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How Do Sites Get On or Off the Superfund List?

Posted on 7/12/2016 by Scott Dunsmore

Superfund is the nickname for the Comprehensive Environmental Response Compensation and Liability Act (CERCLA), the primary Federal law dealing with the identification and cleanup of hazardous substance disposal sites. Disposal site cleanup activity under Superfund is done in accordance with the National Oil and Hazardous Substances Pollution Contingency Plan (NCP) at 40 CFR 300. One common Superfund question is about how sites get on and/or off the Superfund list. The following provides a short summary of the listing process for Superfund cleanup sites.

Preliminary Assessments

Potential sites for cleanup under CERCLA are collected in a national database by the EPA. A preliminary assessment and possibly a site investigation are conducted by the Agency.

The preliminary assessment (PA) involves gathering historical and other available information about site conditions to evaluate whether the site poses a threat to human health and the environment and/or whether further investigation is needed. The preliminary assessment also helps identify sites that may need immediate or short-term response actions.

The site investigation (SI) tests air, water, and soil at the site to determine what hazardous substances are present and whether they are being released to the environment and are a threat to human health.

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Hazard Ranking

Information about the site that is collected in the PA/SI phase helps the EPA evaluate the risks posed by the site using its Hazard Ranking System (HRS). Some of these sites may be listed by the EPA on the National Priorities List (NPL). The NPL is a list of the most serious sites identified for long-term cleanup in the United States. The NPL is intended primarily to guide the EPA in determining which sites warrant further investigation and possibly cleanup (remedy) under CERCLA.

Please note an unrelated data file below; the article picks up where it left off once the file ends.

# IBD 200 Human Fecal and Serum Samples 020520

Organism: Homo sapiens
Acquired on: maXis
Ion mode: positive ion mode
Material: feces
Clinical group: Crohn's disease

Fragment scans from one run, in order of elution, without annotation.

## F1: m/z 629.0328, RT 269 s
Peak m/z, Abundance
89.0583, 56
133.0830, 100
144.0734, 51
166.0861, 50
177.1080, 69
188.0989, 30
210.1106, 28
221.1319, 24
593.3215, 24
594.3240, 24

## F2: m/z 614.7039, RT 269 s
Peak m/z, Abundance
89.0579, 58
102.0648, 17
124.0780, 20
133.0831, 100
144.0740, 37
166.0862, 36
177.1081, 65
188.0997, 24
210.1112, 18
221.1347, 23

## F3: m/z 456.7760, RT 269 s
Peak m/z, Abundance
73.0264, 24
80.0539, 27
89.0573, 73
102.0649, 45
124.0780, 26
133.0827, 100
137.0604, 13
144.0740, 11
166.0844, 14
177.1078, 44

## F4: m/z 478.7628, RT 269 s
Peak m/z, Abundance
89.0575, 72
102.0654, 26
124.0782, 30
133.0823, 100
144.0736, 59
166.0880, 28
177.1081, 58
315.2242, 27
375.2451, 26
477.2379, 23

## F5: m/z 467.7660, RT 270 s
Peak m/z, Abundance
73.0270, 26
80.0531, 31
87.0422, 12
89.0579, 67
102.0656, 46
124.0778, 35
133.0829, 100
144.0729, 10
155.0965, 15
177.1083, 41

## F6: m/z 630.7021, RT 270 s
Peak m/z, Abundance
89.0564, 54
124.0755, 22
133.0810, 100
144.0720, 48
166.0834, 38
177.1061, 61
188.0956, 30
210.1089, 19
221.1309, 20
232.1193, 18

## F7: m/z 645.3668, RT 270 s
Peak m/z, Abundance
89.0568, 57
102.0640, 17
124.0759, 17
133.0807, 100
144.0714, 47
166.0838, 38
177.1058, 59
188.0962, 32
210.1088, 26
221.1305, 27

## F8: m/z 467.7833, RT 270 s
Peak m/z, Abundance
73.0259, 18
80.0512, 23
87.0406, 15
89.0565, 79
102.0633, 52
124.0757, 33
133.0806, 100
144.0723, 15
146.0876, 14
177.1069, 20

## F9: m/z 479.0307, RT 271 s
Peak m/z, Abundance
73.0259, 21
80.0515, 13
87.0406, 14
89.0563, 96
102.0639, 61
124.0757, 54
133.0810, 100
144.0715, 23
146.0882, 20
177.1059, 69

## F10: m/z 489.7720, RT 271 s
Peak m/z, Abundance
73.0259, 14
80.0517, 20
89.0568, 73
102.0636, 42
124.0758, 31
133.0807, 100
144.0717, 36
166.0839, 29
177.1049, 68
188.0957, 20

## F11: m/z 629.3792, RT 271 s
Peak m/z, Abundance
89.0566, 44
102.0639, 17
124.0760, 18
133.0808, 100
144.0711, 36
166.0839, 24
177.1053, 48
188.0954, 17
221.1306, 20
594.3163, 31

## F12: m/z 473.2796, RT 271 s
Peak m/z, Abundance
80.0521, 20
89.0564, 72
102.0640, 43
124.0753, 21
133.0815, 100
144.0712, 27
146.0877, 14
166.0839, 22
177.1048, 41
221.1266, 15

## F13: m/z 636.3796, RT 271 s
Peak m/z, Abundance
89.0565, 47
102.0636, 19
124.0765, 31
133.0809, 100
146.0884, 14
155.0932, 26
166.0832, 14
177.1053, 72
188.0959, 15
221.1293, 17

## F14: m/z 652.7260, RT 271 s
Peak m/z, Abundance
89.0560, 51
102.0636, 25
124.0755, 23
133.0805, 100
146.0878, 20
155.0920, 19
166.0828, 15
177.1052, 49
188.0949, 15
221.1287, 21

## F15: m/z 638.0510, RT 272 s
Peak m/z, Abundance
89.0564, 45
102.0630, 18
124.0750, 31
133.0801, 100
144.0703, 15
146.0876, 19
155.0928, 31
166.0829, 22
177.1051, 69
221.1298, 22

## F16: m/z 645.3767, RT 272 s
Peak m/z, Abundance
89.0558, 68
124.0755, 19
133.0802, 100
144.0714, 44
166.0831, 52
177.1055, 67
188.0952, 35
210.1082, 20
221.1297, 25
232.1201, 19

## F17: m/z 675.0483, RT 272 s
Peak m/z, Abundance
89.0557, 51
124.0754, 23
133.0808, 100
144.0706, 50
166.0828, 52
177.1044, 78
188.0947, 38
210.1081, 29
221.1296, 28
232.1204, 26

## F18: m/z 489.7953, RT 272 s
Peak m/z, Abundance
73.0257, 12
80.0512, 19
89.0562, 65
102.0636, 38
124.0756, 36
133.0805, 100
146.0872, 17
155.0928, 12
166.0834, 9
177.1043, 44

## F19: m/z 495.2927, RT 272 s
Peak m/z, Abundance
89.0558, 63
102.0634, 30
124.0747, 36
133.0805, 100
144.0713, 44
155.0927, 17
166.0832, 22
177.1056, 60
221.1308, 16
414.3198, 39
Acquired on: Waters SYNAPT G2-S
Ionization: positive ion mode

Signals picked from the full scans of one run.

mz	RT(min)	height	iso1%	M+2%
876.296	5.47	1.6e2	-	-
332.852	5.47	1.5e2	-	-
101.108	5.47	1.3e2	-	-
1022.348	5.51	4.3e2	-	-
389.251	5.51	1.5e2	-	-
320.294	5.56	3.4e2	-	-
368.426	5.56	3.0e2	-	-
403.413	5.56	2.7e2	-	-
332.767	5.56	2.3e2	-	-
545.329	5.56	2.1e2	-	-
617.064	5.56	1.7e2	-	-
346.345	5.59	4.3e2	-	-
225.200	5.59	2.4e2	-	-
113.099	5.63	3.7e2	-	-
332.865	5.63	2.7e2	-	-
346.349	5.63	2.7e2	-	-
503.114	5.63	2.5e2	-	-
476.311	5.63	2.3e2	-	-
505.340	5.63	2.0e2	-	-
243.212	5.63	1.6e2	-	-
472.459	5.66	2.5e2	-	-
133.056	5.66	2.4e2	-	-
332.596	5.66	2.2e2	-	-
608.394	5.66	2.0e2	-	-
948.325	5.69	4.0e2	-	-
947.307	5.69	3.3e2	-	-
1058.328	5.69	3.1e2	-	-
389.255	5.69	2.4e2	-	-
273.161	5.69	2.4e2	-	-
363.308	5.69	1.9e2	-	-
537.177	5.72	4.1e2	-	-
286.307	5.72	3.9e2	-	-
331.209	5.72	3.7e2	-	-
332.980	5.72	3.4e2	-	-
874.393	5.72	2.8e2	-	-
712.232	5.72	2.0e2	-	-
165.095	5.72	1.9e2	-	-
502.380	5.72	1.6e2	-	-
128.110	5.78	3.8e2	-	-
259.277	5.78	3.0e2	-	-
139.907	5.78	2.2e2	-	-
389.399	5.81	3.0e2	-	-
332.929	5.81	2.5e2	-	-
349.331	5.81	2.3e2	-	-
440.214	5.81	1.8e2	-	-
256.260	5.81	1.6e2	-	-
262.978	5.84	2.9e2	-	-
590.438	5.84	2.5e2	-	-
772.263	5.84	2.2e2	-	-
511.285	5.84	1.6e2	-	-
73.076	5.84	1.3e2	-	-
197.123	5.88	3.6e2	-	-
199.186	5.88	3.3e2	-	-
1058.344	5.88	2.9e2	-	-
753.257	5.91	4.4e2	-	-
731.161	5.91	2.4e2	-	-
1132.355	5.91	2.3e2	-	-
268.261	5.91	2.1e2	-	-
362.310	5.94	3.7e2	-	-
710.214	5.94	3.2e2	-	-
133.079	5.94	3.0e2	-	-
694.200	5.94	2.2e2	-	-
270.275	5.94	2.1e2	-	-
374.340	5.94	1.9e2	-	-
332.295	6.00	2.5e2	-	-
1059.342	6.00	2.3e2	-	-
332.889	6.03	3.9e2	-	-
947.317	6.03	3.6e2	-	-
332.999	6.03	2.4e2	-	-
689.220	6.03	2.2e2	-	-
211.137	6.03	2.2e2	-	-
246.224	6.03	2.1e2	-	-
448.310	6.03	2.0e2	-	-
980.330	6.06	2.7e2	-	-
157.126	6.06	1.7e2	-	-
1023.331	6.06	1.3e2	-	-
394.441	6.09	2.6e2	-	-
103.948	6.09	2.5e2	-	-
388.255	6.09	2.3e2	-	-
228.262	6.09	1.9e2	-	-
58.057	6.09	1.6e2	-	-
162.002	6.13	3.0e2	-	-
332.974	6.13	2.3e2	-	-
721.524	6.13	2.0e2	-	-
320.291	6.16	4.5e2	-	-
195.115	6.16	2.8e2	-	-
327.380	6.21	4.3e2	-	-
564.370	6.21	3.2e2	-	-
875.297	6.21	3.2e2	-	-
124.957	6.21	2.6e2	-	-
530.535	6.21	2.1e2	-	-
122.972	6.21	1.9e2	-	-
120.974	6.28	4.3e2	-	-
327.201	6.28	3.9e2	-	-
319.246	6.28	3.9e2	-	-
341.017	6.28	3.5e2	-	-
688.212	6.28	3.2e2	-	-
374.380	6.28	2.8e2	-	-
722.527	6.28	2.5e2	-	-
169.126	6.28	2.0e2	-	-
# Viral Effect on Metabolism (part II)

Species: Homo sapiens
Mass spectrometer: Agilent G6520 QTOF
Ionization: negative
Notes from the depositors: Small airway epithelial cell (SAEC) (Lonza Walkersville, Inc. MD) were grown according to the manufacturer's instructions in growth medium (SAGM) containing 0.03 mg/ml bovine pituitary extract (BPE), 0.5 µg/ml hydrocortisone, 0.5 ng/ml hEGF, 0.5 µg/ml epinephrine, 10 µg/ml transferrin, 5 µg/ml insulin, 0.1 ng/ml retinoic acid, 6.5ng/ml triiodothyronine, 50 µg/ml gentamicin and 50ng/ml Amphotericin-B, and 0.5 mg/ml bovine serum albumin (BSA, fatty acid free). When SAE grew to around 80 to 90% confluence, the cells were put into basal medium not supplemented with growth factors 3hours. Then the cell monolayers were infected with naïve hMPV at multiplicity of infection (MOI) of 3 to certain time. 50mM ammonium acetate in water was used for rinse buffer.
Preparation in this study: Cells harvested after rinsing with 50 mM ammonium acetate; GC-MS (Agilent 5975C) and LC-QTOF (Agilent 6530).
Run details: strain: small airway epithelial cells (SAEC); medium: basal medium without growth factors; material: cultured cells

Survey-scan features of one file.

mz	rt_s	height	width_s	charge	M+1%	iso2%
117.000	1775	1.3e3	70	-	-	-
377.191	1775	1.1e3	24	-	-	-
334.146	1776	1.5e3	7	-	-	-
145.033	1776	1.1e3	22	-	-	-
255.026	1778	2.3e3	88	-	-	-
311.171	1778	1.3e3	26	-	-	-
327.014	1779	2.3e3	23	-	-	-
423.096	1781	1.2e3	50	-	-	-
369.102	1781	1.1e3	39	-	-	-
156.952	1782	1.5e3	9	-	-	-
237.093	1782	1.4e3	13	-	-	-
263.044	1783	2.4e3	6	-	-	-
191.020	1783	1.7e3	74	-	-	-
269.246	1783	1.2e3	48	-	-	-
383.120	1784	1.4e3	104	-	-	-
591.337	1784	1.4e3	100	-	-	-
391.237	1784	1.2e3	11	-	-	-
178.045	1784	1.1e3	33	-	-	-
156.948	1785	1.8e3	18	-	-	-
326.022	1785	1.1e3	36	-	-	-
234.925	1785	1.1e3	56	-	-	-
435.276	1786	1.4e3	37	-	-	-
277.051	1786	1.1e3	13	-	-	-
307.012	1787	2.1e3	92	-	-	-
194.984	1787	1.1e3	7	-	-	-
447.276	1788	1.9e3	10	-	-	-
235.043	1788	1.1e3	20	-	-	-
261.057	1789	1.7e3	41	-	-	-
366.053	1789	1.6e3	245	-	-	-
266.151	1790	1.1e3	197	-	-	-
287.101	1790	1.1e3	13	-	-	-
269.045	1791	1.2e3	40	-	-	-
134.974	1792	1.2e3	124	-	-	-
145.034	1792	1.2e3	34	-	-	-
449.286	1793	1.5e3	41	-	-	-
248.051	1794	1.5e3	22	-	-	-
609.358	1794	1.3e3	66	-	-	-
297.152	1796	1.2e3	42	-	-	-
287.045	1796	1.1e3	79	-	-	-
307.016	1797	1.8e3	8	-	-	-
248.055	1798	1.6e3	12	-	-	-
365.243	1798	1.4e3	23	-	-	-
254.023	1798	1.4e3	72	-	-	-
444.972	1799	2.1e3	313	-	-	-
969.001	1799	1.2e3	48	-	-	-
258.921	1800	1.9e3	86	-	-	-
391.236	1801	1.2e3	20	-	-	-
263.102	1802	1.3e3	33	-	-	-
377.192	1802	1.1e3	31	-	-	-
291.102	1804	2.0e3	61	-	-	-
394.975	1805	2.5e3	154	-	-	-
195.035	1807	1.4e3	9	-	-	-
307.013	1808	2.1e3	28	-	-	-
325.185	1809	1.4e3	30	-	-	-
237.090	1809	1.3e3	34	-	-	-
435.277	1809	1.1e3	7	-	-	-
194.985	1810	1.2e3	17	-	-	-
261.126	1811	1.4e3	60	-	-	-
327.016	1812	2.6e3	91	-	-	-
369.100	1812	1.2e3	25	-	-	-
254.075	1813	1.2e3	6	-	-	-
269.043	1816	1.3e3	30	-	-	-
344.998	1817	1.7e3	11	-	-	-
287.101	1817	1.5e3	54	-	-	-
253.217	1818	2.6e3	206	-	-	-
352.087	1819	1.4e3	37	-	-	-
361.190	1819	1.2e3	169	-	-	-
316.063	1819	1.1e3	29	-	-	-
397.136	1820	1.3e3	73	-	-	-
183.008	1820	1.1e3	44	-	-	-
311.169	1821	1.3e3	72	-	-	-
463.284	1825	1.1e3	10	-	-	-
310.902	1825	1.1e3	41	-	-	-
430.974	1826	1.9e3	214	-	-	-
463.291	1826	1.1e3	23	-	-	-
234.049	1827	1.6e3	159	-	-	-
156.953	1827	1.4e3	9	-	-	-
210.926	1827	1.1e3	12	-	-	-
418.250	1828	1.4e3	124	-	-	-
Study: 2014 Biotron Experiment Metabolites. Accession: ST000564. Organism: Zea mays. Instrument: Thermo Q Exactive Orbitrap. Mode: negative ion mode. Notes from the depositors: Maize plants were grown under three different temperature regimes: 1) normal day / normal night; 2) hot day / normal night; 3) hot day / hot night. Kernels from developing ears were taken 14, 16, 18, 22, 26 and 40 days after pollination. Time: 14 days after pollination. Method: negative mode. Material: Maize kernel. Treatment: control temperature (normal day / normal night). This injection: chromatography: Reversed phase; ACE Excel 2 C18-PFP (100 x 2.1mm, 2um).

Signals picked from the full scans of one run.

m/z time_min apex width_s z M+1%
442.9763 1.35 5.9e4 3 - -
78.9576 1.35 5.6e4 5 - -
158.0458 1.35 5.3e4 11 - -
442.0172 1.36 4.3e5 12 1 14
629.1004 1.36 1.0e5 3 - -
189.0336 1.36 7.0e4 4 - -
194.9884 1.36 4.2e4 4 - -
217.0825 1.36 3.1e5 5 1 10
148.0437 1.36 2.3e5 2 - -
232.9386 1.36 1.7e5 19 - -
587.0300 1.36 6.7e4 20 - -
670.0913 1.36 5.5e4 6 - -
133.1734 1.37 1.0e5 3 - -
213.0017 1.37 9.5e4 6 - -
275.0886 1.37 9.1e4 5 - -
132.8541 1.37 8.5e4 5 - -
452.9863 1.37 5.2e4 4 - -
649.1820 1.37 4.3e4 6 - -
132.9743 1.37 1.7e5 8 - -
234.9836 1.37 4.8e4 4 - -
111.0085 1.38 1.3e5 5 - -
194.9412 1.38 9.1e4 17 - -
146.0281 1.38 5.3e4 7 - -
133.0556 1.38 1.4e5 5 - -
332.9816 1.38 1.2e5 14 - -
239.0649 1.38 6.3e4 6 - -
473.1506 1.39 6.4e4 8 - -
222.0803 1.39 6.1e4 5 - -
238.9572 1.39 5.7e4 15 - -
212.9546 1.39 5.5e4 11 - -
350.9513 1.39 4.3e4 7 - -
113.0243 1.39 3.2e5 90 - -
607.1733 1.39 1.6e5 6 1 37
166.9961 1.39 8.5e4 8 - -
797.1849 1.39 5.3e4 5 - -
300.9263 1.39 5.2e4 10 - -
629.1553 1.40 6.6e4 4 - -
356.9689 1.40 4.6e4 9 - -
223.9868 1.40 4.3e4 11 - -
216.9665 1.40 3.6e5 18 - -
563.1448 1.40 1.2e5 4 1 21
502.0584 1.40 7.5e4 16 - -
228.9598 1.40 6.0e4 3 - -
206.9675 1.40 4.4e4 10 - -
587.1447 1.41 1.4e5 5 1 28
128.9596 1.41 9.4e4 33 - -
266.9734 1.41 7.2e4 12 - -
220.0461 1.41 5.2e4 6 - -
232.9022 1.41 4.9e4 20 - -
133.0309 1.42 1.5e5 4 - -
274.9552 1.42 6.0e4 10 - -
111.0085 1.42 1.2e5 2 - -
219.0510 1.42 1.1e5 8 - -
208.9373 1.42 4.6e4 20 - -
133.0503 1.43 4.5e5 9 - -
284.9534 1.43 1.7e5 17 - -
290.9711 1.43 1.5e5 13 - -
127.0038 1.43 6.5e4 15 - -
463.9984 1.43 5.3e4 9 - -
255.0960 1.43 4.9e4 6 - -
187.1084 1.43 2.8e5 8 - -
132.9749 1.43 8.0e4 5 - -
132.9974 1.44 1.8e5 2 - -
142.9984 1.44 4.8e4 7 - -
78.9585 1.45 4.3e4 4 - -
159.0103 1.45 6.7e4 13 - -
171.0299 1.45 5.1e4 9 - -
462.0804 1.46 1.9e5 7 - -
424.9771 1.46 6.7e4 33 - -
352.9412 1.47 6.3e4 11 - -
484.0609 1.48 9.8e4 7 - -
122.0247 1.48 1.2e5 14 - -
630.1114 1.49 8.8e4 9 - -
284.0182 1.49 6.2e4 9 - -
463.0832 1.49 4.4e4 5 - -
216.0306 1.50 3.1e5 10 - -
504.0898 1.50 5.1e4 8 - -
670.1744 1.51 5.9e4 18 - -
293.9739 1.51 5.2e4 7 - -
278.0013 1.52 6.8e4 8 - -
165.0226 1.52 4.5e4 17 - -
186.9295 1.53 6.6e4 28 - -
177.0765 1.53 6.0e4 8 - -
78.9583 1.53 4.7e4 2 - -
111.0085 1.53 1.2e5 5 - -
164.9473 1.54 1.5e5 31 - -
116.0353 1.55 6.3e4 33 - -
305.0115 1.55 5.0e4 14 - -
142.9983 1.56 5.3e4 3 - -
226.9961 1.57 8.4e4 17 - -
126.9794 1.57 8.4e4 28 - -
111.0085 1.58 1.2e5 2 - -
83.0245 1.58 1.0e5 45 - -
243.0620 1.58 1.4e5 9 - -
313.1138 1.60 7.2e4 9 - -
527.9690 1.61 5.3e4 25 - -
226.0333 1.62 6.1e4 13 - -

Sites may be added to the NPL if the release of the hazardous substance at the site:
  • Scores sufficiently high on the HRS;
  • Has been designated by a state as its highest priority; or
  • Triggers the Agency for Toxic Substances and Disease Registry to recommend people stay off the site, and the EPA determines the site poses a significant threat to the public.
The EPA first publishes a notice in the Federal Register proposing the addition of the site to the NPL. If, after the formal comment period, the site still qualifies for cleanup under Superfund, it is formally listed on the NPL. The Agency announces this action in the Federal Register as well. As of June 23, 2016, the EPA reported that there are 1,328 active sites on the NPL list, with an additional 55 sites currently proposed by the Agency to be added to the list.

Investigation and Study

Once a final decision has been made to list the disposal site on the NPL, the Agency begins the process of determining the appropriate remedy. This Record of Decision (ROD) follows the formal Remedial Investigation and Feasibility Study (RI/FS) phase. The specific remedy must:
  • Adequately protect human health and the environment;
  • Attain Applicable or Relevant and Appropriate Regulations (ARARs);
  • Be cost effective; and
  • Utilize permanent solutions, treatment technologies, or resource recovery to the maximum extent possible.
All costs associated with the response to a Superfund site, from initial investigation through cleanup, can be assessed to any "responsible party" under CERCLA ยง107. These responsible parties may include the disposal site owners/operators, generators of hazardous substances disposed at the site, waste brokers, transporters, and others.

Cleanup and Deletion

After all the cleanup activity has been completed at the site and all cleanup goals have been achieved, the EPA publishes a notice of its intention to delete the site from the NPL in the Federal Register. This opens a period for public comment. If, after the formal comment period, the EPA feels that the site still qualifies for deletion, the Agency will publish a formal deletion notice in the Federal Register. A final deletion report is placed in the Information Repository for the site. Currently, the EPA reports that there are 391 sites that have been delisted from the NPL list.

OSHA HAZWOPER Training Requirements

Stay HAZWOPER ready with the new, 8 hour HAZWOPER Refresher Online Course. This new, interactive online course is designed to satisfy OSHA's annual training requirement for personnel at "uncontrolled hazardous waste sites" like Superfund sites and sites covered under RCRA [29 CFR 1910.120(a)(1)(i-iii).

Now that OSHA fines have skyrocketed 78%, effective training is crucial to make sure managers and employees know what it takes to maintain compliance with OSHA's complex HAZWOPER standards.

Tags: CERCLA, Superfund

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